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Educational Robotics for STEM

Periodic Reporting for period 2 - ER4STEM (Educational Robotics for STEM)

Reporting period: 2017-01-01 to 2018-09-30

ER4STEM aimed to ignite and maintain children’s curiosity in science, technology, engineering and mathematics with educational robotics. The domain of robotics represents a multidisciplinary and highly innovative field encompassing physics, maths, informatics and even industrial design as well as social sciences. Moreover, due to various application domains, teamwork, creativity and entrepreneurial skills are required for the design, programming and innovative exploitation of robots and robotic services. Children are fascinated by such autonomous machines. This fascination and the variety of fields and topics covered make robotics a powerful idea to engage with. Young girls as well as boys can easily connect robots to their personal interests and share their ideas through these tangible artefacts. ER4STEM will refine, unify and enhance current European approaches to STEM education through robotics in one open operational and conceptual framework.
The concept is founded on three important pillars of constructionism: 1. engaging with powerful ideas, 2. Building on personal interests, and 3. learning through making (or presenting ideas with tangible artefacts). The ER4STEM framework coherently offers students aged 7 to 18 as well as their educators’ different perspectives and approaches to find their interests and strengths in robotics to pursue STEM careers through robotics and semi-autonomous smart devices. At the same time students learn about technology (e.g. circuits), about a domain (e.g. math) and acquire skills (e.g. collaborating, coding).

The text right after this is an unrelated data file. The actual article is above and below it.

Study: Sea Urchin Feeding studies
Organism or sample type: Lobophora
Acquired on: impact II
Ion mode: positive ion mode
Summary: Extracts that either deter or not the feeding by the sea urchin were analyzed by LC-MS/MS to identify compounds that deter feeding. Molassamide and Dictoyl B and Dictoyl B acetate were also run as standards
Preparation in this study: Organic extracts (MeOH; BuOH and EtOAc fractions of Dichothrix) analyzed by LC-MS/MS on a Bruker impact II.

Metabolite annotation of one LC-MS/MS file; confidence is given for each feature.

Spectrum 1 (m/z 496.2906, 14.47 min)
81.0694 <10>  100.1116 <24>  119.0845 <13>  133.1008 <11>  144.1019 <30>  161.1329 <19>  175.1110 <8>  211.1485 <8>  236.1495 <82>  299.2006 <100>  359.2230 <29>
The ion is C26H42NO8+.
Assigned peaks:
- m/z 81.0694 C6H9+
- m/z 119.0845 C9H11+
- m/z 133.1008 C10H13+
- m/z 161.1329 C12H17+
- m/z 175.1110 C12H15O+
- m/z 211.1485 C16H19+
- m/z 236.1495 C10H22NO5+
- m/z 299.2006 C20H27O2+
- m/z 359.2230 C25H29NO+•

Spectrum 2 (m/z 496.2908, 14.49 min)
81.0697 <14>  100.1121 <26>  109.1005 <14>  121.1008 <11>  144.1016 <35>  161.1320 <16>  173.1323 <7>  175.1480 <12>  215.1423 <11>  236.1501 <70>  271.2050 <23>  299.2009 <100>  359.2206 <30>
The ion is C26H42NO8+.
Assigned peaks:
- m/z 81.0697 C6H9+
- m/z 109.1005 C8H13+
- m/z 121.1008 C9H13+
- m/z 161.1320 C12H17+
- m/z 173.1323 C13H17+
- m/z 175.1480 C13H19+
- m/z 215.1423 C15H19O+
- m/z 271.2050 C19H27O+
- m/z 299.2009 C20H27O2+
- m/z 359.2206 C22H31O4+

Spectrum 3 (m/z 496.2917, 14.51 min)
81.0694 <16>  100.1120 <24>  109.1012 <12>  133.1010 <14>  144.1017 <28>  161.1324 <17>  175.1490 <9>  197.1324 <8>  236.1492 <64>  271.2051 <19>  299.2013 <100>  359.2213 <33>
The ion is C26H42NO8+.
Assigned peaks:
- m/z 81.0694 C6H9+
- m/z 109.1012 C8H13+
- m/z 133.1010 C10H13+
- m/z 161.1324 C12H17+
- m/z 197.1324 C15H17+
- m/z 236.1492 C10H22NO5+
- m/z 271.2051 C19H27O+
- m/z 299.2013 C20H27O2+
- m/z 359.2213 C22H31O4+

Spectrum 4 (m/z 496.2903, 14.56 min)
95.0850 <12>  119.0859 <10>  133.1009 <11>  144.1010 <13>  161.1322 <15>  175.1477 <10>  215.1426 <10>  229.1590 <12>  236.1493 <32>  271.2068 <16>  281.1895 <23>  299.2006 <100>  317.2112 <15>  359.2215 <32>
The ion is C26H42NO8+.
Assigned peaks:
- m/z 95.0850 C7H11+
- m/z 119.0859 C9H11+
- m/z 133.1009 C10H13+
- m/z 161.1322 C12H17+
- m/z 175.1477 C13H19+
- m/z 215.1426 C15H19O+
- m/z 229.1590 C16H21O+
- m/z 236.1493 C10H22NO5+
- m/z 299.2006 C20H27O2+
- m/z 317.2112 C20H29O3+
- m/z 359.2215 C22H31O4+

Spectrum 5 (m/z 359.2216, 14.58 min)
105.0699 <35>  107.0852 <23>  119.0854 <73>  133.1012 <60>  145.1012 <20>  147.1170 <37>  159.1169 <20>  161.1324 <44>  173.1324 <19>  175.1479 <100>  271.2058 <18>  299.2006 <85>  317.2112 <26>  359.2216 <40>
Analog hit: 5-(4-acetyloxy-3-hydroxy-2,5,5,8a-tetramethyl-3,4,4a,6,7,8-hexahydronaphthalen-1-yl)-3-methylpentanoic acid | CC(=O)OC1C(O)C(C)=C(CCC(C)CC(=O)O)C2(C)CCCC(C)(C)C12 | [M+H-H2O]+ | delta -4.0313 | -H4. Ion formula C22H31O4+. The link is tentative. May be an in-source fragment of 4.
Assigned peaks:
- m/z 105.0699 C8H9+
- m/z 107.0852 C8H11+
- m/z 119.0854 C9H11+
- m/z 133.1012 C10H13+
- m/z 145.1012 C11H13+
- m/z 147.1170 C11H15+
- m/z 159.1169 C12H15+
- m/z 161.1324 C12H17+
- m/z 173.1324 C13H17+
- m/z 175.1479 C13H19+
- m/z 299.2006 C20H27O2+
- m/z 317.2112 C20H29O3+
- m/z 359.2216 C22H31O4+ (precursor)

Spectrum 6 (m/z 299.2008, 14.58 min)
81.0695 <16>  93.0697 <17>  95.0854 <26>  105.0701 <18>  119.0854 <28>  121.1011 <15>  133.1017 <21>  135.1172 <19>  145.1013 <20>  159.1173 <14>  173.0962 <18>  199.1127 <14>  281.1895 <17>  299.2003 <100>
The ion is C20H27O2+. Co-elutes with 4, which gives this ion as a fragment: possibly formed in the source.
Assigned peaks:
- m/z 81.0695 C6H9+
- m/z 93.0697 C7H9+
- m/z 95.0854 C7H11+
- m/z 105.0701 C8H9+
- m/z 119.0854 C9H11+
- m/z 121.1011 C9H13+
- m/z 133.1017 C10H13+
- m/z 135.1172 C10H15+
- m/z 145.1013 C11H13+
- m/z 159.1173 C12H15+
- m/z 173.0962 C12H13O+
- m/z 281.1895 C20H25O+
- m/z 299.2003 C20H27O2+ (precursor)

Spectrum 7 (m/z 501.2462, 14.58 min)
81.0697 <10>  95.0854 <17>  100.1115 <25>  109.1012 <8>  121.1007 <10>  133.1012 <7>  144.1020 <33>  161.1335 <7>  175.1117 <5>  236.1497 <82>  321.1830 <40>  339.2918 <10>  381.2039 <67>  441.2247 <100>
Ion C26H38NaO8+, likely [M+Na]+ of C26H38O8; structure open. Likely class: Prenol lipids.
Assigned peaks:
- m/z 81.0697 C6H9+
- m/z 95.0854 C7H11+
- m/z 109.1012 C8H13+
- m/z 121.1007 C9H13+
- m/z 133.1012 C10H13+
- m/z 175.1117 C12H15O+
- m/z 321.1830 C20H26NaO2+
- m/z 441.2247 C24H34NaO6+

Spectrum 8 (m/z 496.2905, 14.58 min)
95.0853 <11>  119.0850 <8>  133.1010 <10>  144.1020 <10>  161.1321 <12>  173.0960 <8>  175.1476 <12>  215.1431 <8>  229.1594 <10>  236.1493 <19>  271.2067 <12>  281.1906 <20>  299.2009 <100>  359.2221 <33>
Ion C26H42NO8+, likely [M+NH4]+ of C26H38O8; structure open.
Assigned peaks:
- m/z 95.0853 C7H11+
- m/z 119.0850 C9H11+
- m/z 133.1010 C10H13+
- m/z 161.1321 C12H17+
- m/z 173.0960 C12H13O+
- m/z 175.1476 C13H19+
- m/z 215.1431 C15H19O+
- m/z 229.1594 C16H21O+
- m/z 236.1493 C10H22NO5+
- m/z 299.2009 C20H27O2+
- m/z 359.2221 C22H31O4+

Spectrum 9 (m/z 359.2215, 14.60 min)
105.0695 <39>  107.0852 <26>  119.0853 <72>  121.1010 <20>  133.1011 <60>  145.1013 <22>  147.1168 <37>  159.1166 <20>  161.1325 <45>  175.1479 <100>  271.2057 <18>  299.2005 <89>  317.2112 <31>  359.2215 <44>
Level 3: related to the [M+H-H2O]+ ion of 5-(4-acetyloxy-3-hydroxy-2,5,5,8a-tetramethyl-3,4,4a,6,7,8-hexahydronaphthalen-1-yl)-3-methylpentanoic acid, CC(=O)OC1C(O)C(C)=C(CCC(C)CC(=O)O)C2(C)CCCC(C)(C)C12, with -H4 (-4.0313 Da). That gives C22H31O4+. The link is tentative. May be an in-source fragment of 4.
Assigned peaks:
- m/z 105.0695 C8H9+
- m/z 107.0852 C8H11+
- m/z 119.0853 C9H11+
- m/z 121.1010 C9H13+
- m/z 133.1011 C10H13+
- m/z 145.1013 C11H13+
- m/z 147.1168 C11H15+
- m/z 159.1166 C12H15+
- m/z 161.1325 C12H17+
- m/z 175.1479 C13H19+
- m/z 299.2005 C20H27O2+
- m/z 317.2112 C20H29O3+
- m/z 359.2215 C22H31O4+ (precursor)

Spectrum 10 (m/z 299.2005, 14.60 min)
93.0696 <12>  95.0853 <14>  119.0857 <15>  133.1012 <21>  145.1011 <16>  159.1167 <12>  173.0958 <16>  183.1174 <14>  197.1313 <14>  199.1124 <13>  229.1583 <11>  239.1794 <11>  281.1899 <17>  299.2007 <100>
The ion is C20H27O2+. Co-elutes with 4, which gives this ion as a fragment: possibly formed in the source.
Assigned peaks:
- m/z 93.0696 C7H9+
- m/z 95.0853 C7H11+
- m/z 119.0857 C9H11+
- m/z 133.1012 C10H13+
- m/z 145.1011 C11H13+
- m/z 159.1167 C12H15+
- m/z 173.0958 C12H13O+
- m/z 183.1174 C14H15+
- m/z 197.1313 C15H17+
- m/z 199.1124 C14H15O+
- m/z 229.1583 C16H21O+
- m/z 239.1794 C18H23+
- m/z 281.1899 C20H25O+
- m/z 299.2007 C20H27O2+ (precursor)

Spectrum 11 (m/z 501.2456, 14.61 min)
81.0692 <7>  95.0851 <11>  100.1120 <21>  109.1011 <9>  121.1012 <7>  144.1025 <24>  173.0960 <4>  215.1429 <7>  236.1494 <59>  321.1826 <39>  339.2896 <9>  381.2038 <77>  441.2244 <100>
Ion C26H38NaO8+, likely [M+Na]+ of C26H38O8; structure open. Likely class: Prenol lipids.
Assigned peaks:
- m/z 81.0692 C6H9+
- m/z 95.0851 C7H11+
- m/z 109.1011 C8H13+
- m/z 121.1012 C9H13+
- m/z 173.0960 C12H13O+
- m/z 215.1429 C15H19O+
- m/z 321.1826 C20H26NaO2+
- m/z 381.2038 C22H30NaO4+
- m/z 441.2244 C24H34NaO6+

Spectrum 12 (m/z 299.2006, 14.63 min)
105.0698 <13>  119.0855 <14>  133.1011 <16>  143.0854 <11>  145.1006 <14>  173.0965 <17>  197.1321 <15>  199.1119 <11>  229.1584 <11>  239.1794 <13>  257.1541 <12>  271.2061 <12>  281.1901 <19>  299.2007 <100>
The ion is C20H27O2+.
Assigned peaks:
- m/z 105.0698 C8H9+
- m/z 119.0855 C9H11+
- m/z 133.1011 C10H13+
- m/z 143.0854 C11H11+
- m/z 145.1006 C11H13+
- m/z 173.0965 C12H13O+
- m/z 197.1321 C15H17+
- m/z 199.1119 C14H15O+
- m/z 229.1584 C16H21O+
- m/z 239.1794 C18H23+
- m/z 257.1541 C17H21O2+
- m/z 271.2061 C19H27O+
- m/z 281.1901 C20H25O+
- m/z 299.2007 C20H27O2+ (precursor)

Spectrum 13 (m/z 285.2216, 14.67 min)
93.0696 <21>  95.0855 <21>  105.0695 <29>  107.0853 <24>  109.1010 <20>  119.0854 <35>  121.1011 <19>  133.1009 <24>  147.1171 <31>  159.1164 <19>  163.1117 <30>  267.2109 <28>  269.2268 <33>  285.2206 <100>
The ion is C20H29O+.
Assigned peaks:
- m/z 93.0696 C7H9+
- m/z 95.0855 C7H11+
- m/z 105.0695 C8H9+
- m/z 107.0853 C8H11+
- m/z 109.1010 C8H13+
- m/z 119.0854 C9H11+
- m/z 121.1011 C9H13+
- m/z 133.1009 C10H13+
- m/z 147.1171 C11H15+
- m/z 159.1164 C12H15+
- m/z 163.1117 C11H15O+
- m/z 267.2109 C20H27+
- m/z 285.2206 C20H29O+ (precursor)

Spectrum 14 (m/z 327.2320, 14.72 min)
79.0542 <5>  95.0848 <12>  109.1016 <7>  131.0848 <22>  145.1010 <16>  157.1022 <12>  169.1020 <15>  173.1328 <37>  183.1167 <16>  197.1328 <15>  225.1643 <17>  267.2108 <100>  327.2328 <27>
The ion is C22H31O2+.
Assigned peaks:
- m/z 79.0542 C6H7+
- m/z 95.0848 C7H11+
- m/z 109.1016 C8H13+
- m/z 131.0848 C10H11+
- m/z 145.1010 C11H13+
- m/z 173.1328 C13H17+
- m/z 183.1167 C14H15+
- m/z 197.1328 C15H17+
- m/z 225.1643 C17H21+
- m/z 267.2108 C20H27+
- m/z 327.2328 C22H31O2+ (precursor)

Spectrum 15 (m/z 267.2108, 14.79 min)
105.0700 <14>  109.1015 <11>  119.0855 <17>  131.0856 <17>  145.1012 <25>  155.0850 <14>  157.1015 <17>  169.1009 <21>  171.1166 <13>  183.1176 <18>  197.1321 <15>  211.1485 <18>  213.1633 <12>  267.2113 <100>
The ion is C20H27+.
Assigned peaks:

The ER4STEM project has demonstrated the importance of providing students with multiple ways to engage in educational robotics activities (particularly through the creative arts) and the value of an integrated STEM approach (where students engage with multiple knowledge domains) both for learning and for engagement. When it comes to engaging girls, teamwork is a particularly valuable approach and the project sheds light on the complexity of team formation and development in this context, whether mixed or single sex teams.
The research examined the outcomes of the robotics experiences for students, as well as looking at the activities in action, which informed the development of the ER4STEM Framework. The ER4STEM Framework sets out connections between 21st century skills, robotics, STEM and pedagogy, with practical guidelines (and tools) on how to design educational robotics activities both in and outside school for use by others (e.g. teachers). Through design-based research, workshops and conferences were iteratively developed, informed by an in-depth understanding of what works and what is needed for successful educational robotics experiences.
The project generated pedagogical tools informed by theory, practice & research for the teaching of STEM subjects through robotics activities. A generic curriculum was developed, linking subject domains, technologies, use cases and powerful ideas. And last but not least, we created an educational robotics repository where all of this and more could be found, used and improved on by teachers, academics, researchers and practitioners in the field of educational robotics.
Several scientific publications were written for disseminating ER4STEM in the academic world, as well as conference presentations and keynote presentations. The project results have also been presented at numerous events to non-academic audiences (such as teacher events)l and was further disseminated through a number of social media networks. A sustainable partnership with SCIENTIX was established throughout the project including international events and with national SCIENTIX ambassadors.